Ghazi Saiyyad Salar Masud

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Ghazi Saiyyed Salar Masud (1015 – Rajab 424AH / 1032 AD) was a Ghaznavid army general and the nephew of Sultan Mahmud Ghaznavi. He invaded India in early 11th century to propagate Islam in the subcontinent.

His semi-legendary biography is contained in Mirat-i-Masudi, a 17th-century Persian-language text by Abdur Rahman Chishti. According to Chishti, his work is based on Tawarikh-i-Mahmudi by Mulla Muhammad Ghaznavi. Mirat-i-Masudi is a historical romance,[1] and the biography has a "gossipy feel".[2]

Early life[edit]

Salar Masud was son of Ghazi Salar Sahu, a descendant of Muhammad ibn al-Hanafiyyah, son of Hazrat Ali, and Sitr-i-Mu'alla, who was sister of Ghaznavi. Salar Masud came along with his uncle Salar Saifudin and teacher Syed Ibrahim Mashadi Bara Hazari (Salar-i-Azam of Ghaznavi) in early 11th century to the South Asia for propagation of Islam.[3]

According to Mirat-i-Masudi, Masud was born in 1015 CE. As a child, he accompanied his uncle in the Ghaznavid raids on the Hindu temple at Somnath.

India campaign[edit]

Mirat-i-Masudi states that Salar Masud, driven by martial and religious fervour, asked the Ghaznavid emperor to be allowed to march to India and spread Islam there. At the age of 16, he invaded India, crossing the Indus river. He conquered Multan, and in the 18th month of his campaign, he arrived near Delhi. With help of a reinforcement from Ghazni, he conquered Delhi and remained there for 6 months. He then conquered Meerut after some resistance. Next, he proceeded to Kannauj, whose received him as friend.[1]

Salar Masud established his headquarters at Satrikh, and dispatched separate forces to capture Bahraich, Gopamau and Benares. The local rulers, including the Raja of Bahraich, formed an alliance against his army. His father Salar Sahu then arrived at Bahraich and defeated the enemies. Nevertheless, the Hindu chiefs of Bahraich kept troubling his army, so Salar Masud himself arrived in Bahraich, in 1033 CE. There, he saw a Hindu shrine beside a tank, and wished he could destroy it and reside there.[1]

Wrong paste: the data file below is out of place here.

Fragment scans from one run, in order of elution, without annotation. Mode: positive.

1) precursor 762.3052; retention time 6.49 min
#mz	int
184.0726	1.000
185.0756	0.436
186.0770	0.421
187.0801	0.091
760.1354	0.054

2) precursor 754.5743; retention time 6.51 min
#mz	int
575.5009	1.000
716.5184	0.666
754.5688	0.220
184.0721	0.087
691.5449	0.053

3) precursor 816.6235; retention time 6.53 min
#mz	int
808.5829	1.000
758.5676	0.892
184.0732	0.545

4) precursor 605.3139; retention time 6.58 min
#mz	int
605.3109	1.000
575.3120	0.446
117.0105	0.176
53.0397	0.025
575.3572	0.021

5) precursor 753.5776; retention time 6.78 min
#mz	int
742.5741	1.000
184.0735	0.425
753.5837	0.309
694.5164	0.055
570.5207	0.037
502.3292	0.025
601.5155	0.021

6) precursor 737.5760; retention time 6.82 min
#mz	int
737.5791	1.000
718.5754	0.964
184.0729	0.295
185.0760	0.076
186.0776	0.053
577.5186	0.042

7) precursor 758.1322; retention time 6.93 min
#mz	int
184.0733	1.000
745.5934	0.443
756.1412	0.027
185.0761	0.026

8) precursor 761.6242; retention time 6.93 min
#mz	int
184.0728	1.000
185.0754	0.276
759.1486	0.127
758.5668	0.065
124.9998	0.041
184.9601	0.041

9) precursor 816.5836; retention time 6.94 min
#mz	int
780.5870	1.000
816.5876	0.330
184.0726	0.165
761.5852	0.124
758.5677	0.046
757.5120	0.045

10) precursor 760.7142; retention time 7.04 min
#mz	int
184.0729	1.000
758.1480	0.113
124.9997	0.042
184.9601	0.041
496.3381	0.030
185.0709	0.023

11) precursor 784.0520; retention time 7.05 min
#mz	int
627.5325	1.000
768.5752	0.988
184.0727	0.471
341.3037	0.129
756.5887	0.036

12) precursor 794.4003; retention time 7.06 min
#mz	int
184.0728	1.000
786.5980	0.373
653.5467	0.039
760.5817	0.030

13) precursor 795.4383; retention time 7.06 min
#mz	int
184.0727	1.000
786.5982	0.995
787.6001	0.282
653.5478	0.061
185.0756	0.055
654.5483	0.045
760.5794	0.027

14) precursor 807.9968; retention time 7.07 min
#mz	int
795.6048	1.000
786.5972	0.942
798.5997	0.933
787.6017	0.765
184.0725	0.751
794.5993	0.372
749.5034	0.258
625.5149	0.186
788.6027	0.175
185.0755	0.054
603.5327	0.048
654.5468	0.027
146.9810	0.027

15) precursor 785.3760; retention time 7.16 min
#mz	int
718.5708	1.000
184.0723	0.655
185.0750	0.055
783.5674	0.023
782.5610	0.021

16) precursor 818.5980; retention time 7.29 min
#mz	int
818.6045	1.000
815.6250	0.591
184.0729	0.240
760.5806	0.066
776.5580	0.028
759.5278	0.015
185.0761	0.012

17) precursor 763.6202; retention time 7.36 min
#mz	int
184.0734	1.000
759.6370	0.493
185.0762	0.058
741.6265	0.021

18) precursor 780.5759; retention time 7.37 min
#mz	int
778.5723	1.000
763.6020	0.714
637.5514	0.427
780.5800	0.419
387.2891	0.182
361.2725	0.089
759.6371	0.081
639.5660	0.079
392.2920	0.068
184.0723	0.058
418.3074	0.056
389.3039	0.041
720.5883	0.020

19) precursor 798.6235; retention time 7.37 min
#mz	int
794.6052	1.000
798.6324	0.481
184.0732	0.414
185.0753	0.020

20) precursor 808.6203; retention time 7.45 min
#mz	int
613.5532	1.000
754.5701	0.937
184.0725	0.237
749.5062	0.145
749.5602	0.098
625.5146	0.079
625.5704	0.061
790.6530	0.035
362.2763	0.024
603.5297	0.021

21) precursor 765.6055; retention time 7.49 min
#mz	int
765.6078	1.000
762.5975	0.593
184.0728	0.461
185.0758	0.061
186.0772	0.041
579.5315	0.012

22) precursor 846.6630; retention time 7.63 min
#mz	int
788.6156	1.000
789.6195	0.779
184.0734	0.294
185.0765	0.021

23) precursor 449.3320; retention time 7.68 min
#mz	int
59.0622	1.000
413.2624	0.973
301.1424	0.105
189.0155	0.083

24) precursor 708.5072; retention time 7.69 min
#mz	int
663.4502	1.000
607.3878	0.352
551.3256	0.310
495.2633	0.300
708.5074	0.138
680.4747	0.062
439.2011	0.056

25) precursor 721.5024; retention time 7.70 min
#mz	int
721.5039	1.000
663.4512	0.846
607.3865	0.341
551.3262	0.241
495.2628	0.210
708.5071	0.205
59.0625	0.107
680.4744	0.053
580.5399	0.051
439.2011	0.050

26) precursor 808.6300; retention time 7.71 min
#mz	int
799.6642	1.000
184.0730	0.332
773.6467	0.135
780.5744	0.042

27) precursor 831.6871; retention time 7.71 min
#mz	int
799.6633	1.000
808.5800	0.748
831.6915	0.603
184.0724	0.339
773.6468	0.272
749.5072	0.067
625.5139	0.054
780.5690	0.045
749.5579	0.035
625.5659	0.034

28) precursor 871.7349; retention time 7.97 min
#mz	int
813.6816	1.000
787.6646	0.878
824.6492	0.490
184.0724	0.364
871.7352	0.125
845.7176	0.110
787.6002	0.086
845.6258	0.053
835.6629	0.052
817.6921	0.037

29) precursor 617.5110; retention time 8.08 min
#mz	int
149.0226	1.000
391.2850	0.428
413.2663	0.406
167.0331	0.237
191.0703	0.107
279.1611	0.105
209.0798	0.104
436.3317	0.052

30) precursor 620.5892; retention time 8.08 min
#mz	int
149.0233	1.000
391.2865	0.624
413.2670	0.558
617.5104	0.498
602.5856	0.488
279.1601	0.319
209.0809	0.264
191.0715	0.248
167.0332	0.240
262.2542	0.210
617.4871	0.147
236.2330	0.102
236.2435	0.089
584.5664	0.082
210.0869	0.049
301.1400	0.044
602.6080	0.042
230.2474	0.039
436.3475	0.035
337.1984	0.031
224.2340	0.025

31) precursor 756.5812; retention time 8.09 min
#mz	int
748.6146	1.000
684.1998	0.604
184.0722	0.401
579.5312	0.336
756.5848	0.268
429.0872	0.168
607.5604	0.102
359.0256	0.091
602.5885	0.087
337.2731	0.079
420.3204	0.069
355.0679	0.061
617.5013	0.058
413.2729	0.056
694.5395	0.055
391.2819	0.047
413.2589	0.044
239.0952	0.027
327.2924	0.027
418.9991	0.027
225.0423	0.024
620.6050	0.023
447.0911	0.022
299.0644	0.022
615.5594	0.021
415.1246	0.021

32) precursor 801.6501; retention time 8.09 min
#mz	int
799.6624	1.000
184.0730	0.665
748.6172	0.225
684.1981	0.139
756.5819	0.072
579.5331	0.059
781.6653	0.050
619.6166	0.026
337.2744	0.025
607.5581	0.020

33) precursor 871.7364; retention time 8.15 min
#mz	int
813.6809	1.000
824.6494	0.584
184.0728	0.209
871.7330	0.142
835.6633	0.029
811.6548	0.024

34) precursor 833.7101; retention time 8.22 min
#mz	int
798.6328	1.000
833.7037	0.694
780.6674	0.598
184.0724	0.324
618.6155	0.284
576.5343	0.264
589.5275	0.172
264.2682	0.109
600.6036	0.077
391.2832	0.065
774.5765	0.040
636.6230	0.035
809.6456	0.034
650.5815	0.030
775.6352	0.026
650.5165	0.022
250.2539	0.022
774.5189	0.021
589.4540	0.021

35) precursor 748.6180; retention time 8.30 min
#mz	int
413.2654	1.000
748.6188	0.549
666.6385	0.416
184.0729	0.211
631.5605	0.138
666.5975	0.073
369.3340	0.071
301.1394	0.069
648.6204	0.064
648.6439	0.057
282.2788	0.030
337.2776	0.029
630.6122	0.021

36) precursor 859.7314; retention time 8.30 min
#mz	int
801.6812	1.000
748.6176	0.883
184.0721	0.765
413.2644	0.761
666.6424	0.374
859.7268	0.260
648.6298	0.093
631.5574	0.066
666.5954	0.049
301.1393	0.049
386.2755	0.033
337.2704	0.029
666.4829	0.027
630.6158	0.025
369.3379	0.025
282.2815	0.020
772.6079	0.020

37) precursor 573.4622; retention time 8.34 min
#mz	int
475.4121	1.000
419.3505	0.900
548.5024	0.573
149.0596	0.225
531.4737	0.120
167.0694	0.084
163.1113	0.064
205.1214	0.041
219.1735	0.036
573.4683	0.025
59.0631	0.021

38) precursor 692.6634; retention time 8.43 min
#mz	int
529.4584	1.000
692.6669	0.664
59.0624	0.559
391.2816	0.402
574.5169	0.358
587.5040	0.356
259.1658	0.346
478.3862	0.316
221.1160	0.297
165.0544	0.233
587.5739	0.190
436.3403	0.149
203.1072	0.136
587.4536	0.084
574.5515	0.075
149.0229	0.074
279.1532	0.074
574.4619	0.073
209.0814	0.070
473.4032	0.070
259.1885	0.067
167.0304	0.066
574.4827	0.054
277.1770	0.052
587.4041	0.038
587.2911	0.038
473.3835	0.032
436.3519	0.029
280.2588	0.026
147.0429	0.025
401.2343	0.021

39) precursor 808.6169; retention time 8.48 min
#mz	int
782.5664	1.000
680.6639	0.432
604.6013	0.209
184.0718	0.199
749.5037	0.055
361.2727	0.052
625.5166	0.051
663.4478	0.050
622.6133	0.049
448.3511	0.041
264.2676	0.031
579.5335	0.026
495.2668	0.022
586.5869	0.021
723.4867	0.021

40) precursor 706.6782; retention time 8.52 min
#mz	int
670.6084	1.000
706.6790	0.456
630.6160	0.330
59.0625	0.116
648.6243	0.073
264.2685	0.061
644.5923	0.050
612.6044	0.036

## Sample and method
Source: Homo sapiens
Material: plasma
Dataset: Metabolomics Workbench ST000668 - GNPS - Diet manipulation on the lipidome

Salar Masud inflicted defeat after defeat on his Hindu enemies at Bahraich, until the arrival of Suhaldev. Suhaldev's army defeated his army, and he was killed in a battle. His servants buried him at the site of Hindu shrine, as per his wishes.[1]

Legacy[edit]

A dargah (mausoleum) of Salar Masud, said to have been constructed by Firuz Shah Tughlaq, is located in Bahraich.[4]

According to local Hindus, Chittora near modern Bahraich is the place where he died in a battle. Hindu nationalist organizations have characterized Suhaldev as a saviour of Hindus against the Muslim invader Salar Masud (popularly known as "Ghazi Mian"). They have constructed a temple dedicated to Suhaldev in Chittora.[5]

External links[edit]

References[edit]

  1. ^ a b c d Benett 1877, p. 111–113.
  2. ^ Mirati Mas’udi by ‘Abdur Rahman Chishti
  3. ^ Hakim Syed Zillur Rahman (2008). "Chapter: Rajasthan wa Mewat ki Ahmiyat". Hayat Karam Husain (2nd ed.). Aligarh/India: Ibn Sina Academy of Medieval Medicine and Sciences. pp. 20–25. OCLC 852404214. 
  4. ^ Narayan 2009, p. 89.
  5. ^ Narayan 2009, pp. 95.

Bibliography[edit]